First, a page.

Over the last 30 years or so, there have been cries for help and usually those pleas have been answered.
There have been false alarms that St. Anthony High School was about to fall by the wayside, become victim of the Parochial school purge that has engulfed the Archdiocese of Newark, become one of the many others that have put padlocks on the doors, like St. Aloysius, St. Mary’s, St. Michael’s (both Union City and Jersey City) and Holy Family Academy before it, like the countless amount of grammar schools that have packed up and gone away.
St. Anthony was always going to become just another statistic, another fading memory of how Catholic schools just no longer work in the inner-city without outside help – or in the case of Hudson Catholic, succession from the once-almighty Archdiocese.
But something always saved St. Anthony – and usually it was the school’s incredible basketball program and its incredible Hall of Fame coach Bob Hurley. The tireless basketball legend would always somehow find a source to keep the building open, keep his basketball legacy going for yet another season, as we rapidly approach his 50th anniversary at the downtown Jersey City school.
Those last-minute salvations came from generous benefactors who also truly believed that the city of Jersey City and the state of New Jersey basketball would be far worse off without Hurley and the Friars, that the legendary program with 28 state championships and 13 NJSIAA Tournament of Champions crowns just made everything better – both athletically and educationally.
Through all its trials and tribulations, St. Anthony managed to survive and defy the odds by keeping its doors open. And Hurley kept coaching the Friars, also after false alarms that he might retire and call it a career.
A little more than two years ago, the school and the Archdiocese both agreed that the best way to keep the school afloat would be to turn the keys over to the Hall of Fame coach and make him the school president as well as basketball coach. This way, the school’s biggest and best asset would fundraise with a title. It would give the school a little more juice.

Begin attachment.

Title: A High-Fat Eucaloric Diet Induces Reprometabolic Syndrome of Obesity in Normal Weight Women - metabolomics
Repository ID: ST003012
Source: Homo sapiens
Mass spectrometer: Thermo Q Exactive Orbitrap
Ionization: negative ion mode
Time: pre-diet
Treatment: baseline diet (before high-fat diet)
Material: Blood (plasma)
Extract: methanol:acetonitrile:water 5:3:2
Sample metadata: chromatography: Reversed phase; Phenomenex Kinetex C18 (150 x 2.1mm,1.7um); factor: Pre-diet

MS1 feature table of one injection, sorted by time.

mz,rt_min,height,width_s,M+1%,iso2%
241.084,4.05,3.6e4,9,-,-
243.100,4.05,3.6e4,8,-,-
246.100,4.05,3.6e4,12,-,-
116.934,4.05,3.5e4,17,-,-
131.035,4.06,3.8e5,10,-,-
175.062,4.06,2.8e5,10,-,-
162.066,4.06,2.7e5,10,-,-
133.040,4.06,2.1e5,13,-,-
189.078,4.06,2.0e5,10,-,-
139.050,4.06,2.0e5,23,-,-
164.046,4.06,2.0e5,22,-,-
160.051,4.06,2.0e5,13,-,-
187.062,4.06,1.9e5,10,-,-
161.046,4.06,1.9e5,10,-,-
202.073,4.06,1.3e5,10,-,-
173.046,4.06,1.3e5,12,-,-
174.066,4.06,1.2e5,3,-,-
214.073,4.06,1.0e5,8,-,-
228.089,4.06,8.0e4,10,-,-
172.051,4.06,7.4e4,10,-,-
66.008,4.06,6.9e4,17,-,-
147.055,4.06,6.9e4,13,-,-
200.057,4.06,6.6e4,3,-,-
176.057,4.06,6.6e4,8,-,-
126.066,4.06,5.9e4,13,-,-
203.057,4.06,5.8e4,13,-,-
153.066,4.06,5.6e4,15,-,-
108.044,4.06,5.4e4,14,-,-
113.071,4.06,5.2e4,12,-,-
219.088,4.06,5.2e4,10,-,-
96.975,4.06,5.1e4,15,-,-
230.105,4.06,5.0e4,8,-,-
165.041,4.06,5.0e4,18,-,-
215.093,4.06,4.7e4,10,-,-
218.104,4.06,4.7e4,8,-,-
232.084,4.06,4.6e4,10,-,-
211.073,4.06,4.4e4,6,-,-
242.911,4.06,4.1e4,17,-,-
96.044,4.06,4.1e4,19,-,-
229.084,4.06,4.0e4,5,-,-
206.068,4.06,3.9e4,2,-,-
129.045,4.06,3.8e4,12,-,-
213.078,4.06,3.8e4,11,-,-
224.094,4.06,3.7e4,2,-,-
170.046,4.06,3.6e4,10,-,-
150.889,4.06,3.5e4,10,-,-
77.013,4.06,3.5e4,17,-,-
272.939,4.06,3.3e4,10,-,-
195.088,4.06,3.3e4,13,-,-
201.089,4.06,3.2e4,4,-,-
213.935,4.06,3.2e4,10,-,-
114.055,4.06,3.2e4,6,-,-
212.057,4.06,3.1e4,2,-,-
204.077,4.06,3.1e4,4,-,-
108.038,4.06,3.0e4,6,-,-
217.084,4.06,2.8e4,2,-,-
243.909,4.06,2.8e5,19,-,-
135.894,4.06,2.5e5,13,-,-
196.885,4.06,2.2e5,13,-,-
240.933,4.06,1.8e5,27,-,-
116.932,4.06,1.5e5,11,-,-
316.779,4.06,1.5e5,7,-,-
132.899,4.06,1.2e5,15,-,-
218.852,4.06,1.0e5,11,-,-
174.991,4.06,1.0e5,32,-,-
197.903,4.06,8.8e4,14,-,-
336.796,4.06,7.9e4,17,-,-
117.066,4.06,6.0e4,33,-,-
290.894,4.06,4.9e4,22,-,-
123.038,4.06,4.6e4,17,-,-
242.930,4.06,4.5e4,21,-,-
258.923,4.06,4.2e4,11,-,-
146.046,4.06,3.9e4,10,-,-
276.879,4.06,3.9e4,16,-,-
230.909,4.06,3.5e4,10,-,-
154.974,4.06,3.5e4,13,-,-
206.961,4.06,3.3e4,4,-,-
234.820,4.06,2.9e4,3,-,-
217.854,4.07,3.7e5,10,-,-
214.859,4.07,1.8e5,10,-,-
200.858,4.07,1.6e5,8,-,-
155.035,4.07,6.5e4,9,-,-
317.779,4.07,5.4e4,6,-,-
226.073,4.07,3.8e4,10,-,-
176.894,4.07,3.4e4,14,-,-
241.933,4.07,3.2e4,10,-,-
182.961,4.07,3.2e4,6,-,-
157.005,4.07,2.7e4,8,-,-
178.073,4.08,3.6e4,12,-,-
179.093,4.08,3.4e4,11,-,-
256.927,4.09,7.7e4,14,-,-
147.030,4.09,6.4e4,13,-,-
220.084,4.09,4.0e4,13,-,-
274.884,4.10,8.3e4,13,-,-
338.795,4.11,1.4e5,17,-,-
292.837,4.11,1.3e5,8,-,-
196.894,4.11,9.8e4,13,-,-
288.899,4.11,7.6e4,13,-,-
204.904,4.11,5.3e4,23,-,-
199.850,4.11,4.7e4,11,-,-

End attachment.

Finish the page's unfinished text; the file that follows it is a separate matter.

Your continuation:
And frankly put, the holier-than-thou Archdiocese could say, “If Hurley couldn’t save the place, then no one could.”
Hurley took the non-paying job as school president – only after he was instructed to do so by his loving wife and scorekeeper Chris.
Now, St. Anthony has reached the crossroads once again – and this time just maybe the time has come to finally buy that padlock and chain.
The school announced last week that unless they can raise a staggering, almost unthinkable total of “$10 to $20 million” before January, St. Anthony more than likely will close after the current school year ends in June, 2017.
The school’s Board of Regents made the announcement last week in a press release and in a special meeting to the current faculty and parents of the current student body. The school feels the need to establish an endowment, with operational costs of approximately $1.5 million per year, in order to stay in the business of Catholic education. And to have that endowment operational for the next five years or so, they need to raise the established $10 to $20 million figure.
If the funds aren’t raised by February when enrollment for the next school year begins, then the announcement to close will be made official.
“There was never a plan in place for me retiring,” said Hurley, who just turned 69 years old in July. “We were never able to develop that so this enables us to develop into the future. To do that, we need some sort of endowment. We would like to be able to sustain. We might be able to keep the short term going, but what about the long term? We don’t want to have to scramble to make that happen.”
Some local schools, like recently Queen of Peace in North Arlington, had a last-minute fundraising effort that enabled that school to remain open.
“We could do that,” Hurley said. “We could try to do that by raising tuition and doing some downsizing. We could merge some classes and try to get the enrollment up. But we had expectations this year of being around 210 and we’re at 185 or 190.”